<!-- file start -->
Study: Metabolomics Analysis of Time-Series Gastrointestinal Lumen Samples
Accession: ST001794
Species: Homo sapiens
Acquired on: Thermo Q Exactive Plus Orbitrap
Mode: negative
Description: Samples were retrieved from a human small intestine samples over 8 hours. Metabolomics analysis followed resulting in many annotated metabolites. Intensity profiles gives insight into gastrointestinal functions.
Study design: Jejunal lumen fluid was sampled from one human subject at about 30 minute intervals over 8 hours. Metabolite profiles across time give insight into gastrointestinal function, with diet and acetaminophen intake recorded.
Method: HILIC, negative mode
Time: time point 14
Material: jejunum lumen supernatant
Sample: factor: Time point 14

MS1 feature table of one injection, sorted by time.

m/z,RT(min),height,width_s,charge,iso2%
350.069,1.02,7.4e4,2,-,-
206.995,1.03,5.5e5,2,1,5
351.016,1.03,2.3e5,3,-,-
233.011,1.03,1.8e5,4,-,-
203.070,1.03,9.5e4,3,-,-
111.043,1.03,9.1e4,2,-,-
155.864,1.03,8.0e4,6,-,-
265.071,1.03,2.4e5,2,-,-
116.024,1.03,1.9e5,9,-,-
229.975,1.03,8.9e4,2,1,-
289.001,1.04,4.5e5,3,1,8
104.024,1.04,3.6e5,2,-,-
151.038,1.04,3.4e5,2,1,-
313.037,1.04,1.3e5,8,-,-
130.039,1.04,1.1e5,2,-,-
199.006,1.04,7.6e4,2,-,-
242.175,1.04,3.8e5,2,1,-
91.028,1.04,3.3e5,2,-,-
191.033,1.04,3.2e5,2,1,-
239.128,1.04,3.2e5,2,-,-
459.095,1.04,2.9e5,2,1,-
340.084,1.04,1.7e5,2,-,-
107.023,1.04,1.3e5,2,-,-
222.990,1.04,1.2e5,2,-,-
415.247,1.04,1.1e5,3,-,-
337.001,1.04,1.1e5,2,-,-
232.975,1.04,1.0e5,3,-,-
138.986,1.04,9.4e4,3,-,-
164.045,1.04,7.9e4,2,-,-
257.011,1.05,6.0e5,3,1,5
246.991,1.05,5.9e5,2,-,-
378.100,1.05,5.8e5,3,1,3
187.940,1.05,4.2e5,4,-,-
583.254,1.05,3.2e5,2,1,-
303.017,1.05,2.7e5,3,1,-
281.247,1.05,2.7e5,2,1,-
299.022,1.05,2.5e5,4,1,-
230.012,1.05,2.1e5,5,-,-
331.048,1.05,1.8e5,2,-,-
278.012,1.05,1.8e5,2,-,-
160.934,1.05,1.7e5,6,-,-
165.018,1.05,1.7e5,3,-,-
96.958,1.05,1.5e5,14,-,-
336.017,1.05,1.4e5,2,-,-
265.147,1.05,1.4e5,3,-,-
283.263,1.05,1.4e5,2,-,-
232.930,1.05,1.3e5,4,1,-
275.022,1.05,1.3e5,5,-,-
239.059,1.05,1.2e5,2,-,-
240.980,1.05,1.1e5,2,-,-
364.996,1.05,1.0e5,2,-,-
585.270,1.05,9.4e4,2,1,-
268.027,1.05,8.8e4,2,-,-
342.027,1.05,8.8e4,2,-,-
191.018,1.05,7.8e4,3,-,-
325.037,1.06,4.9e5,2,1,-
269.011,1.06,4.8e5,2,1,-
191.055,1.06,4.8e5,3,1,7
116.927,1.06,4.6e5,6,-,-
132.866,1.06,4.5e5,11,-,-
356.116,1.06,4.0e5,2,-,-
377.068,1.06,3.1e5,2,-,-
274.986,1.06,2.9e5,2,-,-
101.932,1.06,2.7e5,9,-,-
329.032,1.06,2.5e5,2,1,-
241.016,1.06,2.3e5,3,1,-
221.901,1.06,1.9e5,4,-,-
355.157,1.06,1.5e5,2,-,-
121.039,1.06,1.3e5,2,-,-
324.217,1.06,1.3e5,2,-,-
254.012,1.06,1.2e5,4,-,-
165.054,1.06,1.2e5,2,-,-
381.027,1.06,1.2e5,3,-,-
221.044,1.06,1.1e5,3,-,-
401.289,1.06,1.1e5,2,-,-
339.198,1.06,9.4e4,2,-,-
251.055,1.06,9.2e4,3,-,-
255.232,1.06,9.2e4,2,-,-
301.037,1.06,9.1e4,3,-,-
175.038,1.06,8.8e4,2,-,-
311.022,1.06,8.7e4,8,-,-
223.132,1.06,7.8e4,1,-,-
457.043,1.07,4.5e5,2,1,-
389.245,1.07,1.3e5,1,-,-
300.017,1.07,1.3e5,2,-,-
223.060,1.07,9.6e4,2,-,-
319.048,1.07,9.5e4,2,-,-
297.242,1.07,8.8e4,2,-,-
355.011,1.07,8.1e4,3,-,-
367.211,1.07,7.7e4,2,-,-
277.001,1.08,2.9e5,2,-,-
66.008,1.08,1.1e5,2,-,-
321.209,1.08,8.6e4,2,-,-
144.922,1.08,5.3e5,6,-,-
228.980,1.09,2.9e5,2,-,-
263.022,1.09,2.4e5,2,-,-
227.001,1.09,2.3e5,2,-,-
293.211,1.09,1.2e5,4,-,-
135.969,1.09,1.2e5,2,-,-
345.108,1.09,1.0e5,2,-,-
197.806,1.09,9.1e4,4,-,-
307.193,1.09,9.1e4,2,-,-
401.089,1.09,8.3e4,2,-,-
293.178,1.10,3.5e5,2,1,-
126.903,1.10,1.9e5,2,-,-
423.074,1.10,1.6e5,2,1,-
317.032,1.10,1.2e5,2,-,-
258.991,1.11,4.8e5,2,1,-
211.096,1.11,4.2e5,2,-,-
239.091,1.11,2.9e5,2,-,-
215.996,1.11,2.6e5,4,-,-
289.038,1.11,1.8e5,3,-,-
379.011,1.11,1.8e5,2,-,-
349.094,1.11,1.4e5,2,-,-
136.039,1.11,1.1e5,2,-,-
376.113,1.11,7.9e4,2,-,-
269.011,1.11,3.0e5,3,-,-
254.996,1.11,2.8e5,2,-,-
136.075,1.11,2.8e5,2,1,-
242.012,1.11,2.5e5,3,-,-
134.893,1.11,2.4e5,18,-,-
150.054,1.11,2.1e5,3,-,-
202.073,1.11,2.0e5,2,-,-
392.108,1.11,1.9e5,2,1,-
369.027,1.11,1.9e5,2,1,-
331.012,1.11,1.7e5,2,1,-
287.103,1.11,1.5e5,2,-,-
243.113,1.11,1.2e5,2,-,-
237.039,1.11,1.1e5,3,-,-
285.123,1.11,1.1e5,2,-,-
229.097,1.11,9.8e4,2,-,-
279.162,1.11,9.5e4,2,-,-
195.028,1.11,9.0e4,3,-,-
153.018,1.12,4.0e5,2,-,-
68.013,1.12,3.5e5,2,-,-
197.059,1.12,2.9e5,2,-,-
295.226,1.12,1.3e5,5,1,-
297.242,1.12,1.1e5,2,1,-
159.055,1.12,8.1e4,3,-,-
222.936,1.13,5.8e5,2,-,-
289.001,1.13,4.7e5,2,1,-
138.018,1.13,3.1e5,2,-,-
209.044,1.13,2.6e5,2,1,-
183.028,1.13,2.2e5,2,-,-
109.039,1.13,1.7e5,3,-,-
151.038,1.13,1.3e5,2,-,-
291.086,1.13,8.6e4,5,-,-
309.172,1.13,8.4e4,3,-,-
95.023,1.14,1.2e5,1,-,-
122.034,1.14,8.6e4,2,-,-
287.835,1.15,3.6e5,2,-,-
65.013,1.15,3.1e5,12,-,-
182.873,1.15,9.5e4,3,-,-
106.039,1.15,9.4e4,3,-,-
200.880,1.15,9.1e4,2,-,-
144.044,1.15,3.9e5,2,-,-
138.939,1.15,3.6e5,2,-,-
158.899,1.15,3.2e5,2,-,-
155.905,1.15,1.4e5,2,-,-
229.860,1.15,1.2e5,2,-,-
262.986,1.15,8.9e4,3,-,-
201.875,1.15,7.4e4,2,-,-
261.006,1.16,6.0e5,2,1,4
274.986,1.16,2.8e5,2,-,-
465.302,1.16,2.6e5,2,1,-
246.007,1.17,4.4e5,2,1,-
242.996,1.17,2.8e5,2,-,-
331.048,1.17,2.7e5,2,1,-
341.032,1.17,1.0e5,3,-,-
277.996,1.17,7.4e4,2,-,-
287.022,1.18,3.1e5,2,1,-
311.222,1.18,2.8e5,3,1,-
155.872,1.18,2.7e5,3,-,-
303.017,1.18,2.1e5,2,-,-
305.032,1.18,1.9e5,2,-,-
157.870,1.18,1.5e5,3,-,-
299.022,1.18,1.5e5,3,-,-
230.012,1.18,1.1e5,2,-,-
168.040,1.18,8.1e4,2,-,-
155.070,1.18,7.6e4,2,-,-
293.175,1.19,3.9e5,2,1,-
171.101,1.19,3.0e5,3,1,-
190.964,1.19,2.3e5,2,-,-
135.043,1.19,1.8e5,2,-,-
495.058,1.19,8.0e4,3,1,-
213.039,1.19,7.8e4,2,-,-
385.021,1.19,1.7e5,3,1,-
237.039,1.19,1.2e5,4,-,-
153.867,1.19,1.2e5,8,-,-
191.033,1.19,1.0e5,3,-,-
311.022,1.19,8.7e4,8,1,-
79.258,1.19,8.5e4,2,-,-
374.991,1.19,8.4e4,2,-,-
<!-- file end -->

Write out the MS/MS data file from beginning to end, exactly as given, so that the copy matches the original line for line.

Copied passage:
Study: Metabolomics Analysis of Time-Series Gastrointestinal Lumen Samples
Accession: ST001794
Species: Homo sapiens
Acquired on: Thermo Q Exactive Plus Orbitrap
Mode: negative
Description: Samples were retrieved from a human small intestine samples over 8 hours. Metabolomics analysis followed resulting in many annotated metabolites. Intensity profiles gives insight into gastrointestinal functions.
Study design: Jejunal lumen fluid was sampled from one human subject at about 30 minute intervals over 8 hours. Metabolite profiles across time give insight into gastrointestinal function, with diet and acetaminophen intake recorded.
Method: HILIC, negative mode
Time: time point 14
Material: jejunum lumen supernatant
Sample: factor: Time point 14

MS1 feature table of one injection, sorted by time.

m/z,RT(min),height,width_s,charge,iso2%
350.069,1.02,7.4e4,2,-,-
206.995,1.03,5.5e5,2,1,5
351.016,1.03,2.3e5,3,-,-
233.011,1.03,1.8e5,4,-,-
203.070,1.03,9.5e4,3,-,-
111.043,1.03,9.1e4,2,-,-
155.864,1.03,8.0e4,6,-,-
265.071,1.03,2.4e5,2,-,-
116.024,1.03,1.9e5,9,-,-
229.975,1.03,8.9e4,2,1,-
289.001,1.04,4.5e5,3,1,8
104.024,1.04,3.6e5,2,-,-
151.038,1.04,3.4e5,2,1,-
313.037,1.04,1.3e5,8,-,-
130.039,1.04,1.1e5,2,-,-
199.006,1.04,7.6e4,2,-,-
242.175,1.04,3.8e5,2,1,-
91.028,1.04,3.3e5,2,-,-
191.033,1.04,3.2e5,2,1,-
239.128,1.04,3.2e5,2,-,-
459.095,1.04,2.9e5,2,1,-
340.084,1.04,1.7e5,2,-,-
107.023,1.04,1.3e5,2,-,-
222.990,1.04,1.2e5,2,-,-
415.247,1.04,1.1e5,3,-,-
337.001,1.04,1.1e5,2,-,-
232.975,1.04,1.0e5,3,-,-
138.986,1.04,9.4e4,3,-,-
164.045,1.04,7.9e4,2,-,-
257.011,1.05,6.0e5,3,1,5
246.991,1.05,5.9e5,2,-,-
378.100,1.05,5.8e5,3,1,3
187.940,1.05,4.2e5,4,-,-
583.254,1.05,3.2e5,2,1,-
303.017,1.05,2.7e5,3,1,-
281.247,1.05,2.7e5,2,1,-
299.022,1.05,2.5e5,4,1,-
230.012,1.05,2.1e5,5,-,-
331.048,1.05,1.8e5,2,-,-
278.012,1.05,1.8e5,2,-,-
160.934,1.05,1.7e5,6,-,-
165.018,1.05,1.7e5,3,-,-
96.958,1.05,1.5e5,14,-,-
336.017,1.05,1.4e5,2,-,-
265.147,1.05,1.4e5,3,-,-
283.263,1.05,1.4e5,2,-,-
232.930,1.05,1.3e5,4,1,-
275.022,1.05,1.3e5,5,-,-
239.059,1.05,1.2e5,2,-,-
240.980,1.05,1.1e5,2,-,-
364.996,1.05,1.0e5,2,-,-
585.270,1.05,9.4e4,2,1,-
268.027,1.05,8.8e4,2,-,-
342.027,1.05,8.8e4,2,-,-
191.018,1.05,7.8e4,3,-,-
325.037,1.06,4.9e5,2,1,-
269.011,1.06,4.8e5,2,1,-
191.055,1.06,4.8e5,3,1,7
116.927,1.06,4.6e5,6,-,-
132.866,1.06,4.5e5,11,-,-
356.116,1.06,4.0e5,2,-,-
377.068,1.06,3.1e5,2,-,-
274.986,1.06,2.9e5,2,-,-
101.932,1.06,2.7e5,9,-,-
329.032,1.06,2.5e5,2,1,-
241.016,1.06,2.3e5,3,1,-
221.901,1.06,1.9e5,4,-,-
355.157,1.06,1.5e5,2,-,-
121.039,1.06,1.3e5,2,-,-
324.217,1.06,1.3e5,2,-,-
254.012,1.06,1.2e5,4,-,-
165.054,1.06,1.2e5,2,-,-
381.027,1.06,1.2e5,3,-,-
221.044,1.06,1.1e5,3,-,-
401.289,1.06,1.1e5,2,-,-
339.198,1.06,9.4e4,2,-,-
251.055,1.06,9.2e4,3,-,-
255.232,1.06,9.2e4,2,-,-
301.037,1.06,9.1e4,3,-,-
175.038,1.06,8.8e4,2,-,-
311.022,1.06,8.7e4,8,-,-
223.132,1.06,7.8e4,1,-,-
457.043,1.07,4.5e5,2,1,-
389.245,1.07,1.3e5,1,-,-
300.017,1.07,1.3e5,2,-,-
223.060,1.07,9.6e4,2,-,-
319.048,1.07,9.5e4,2,-,-
297.242,1.07,8.8e4,2,-,-
355.011,1.07,8.1e4,3,-,-
367.211,1.07,7.7e4,2,-,-
277.001,1.08,2.9e5,2,-,-
66.008,1.08,1.1e5,2,-,-
321.209,1.08,8.6e4,2,-,-
144.922,1.08,5.3e5,6,-,-
228.980,1.09,2.9e5,2,-,-
263.022,1.09,2.4e5,2,-,-
227.001,1.09,2.3e5,2,-,-
293.211,1.09,1.2e5,4,-,-
135.969,1.09,1.2e5,2,-,-
345.108,1.09,1.0e5,2,-,-
197.806,1.09,9.1e4,4,-,-
307.193,1.09,9.1e4,2,-,-
401.089,1.09,8.3e4,2,-,-
293.178,1.10,3.5e5,2,1,-
126.903,1.10,1.9e5,2,-,-
423.074,1.10,1.6e5,2,1,-
317.032,1.10,1.2e5,2,-,-
258.991,1.11,4.8e5,2,1,-
211.096,1.11,4.2e5,2,-,-
239.091,1.11,2.9e5,2,-,-
215.996,1.11,2.6e5,4,-,-
289.038,1.11,1.8e5,3,-,-
379.011,1.11,1.8e5,2,-,-
349.094,1.11,1.4e5,2,-,-
136.039,1.11,1.1e5,2,-,-
376.113,1.11,7.9e4,2,-,-
269.011,1.11,3.0e5,3,-,-
254.996,1.11,2.8e5,2,-,-
136.075,1.11,2.8e5,2,1,-
242.012,1.11,2.5e5,3,-,-
134.893,1.11,2.4e5,18,-,-
150.054,1.11,2.1e5,3,-,-
202.073,1.11,2.0e5,2,-,-
392.108,1.11,1.9e5,2,1,-
369.027,1.11,1.9e5,2,1,-
331.012,1.11,1.7e5,2,1,-
287.103,1.11,1.5e5,2,-,-
243.113,1.11,1.2e5,2,-,-
237.039,1.11,1.1e5,3,-,-
285.123,1.11,1.1e5,2,-,-
229.097,1.11,9.8e4,2,-,-
279.162,1.11,9.5e4,2,-,-
195.028,1.11,9.0e4,3,-,-
153.018,1.12,4.0e5,2,-,-
68.013,1.12,3.5e5,2,-,-
197.059,1.12,2.9e5,2,-,-
295.226,1.12,1.3e5,5,1,-
297.242,1.12,1.1e5,2,1,-
159.055,1.12,8.1e4,3,-,-
222.936,1.13,5.8e5,2,-,-
289.001,1.13,4.7e5,2,1,-
138.018,1.13,3.1e5,2,-,-
209.044,1.13,2.6e5,2,1,-
183.028,1.13,2.2e5,2,-,-
109.039,1.13,1.7e5,3,-,-
151.038,1.13,1.3e5,2,-,-
291.086,1.13,8.6e4,5,-,-
309.172,1.13,8.4e4,3,-,-
95.023,1.14,1.2e5,1,-,-
122.034,1.14,8.6e4,2,-,-
287.835,1.15,3.6e5,2,-,-
65.013,1.15,3.1e5,12,-,-
182.873,1.15,9.5e4,3,-,-
106.039,1.15,9.4e4,3,-,-
200.880,1.15,9.1e4,2,-,-
144.044,1.15,3.9e5,2,-,-
138.939,1.15,3.6e5,2,-,-
158.899,1.15,3.2e5,2,-,-
155.905,1.15,1.4e5,2,-,-
229.860,1.15,1.2e5,2,-,-
262.986,1.15,8.9e4,3,-,-
201.875,1.15,7.4e4,2,-,-
261.006,1.16,6.0e5,2,1,4
274.986,1.16,2.8e5,2,-,-
465.302,1.16,2.6e5,2,1,-
246.007,1.17,4.4e5,2,1,-
242.996,1.17,2.8e5,2,-,-
331.048,1.17,2.7e5,2,1,-
341.032,1.17,1.0e5,3,-,-
277.996,1.17,7.4e4,2,-,-
287.022,1.18,3.1e5,2,1,-
311.222,1.18,2.8e5,3,1,-
155.872,1.18,2.7e5,3,-,-
303.017,1.18,2.1e5,2,-,-
305.032,1.18,1.9e5,2,-,-
157.870,1.18,1.5e5,3,-,-
299.022,1.18,1.5e5,3,-,-
230.012,1.18,1.1e5,2,-,-
168.040,1.18,8.1e4,2,-,-
155.070,1.18,7.6e4,2,-,-
293.175,1.19,3.9e5,2,1,-
171.101,1.19,3.0e5,3,1,-
190.964,1.19,2.3e5,2,-,-
135.043,1.19,1.8e5,2,-,-
495.058,1.19,8.0e4,3,1,-
213.039,1.19,7.8e4,2,-,-
385.021,1.19,1.7e5,3,1,-
237.039,1.19,1.2e5,4,-,-
153.867,1.19,1.2e5,8,-,-
191.033,1.19,1.0e5,3,-,-
311.022,1.19,8.7e4,8,1,-
79.258,1.19,8.5e4,2,-,-
374.991,1.19,8.4e4,2,-,-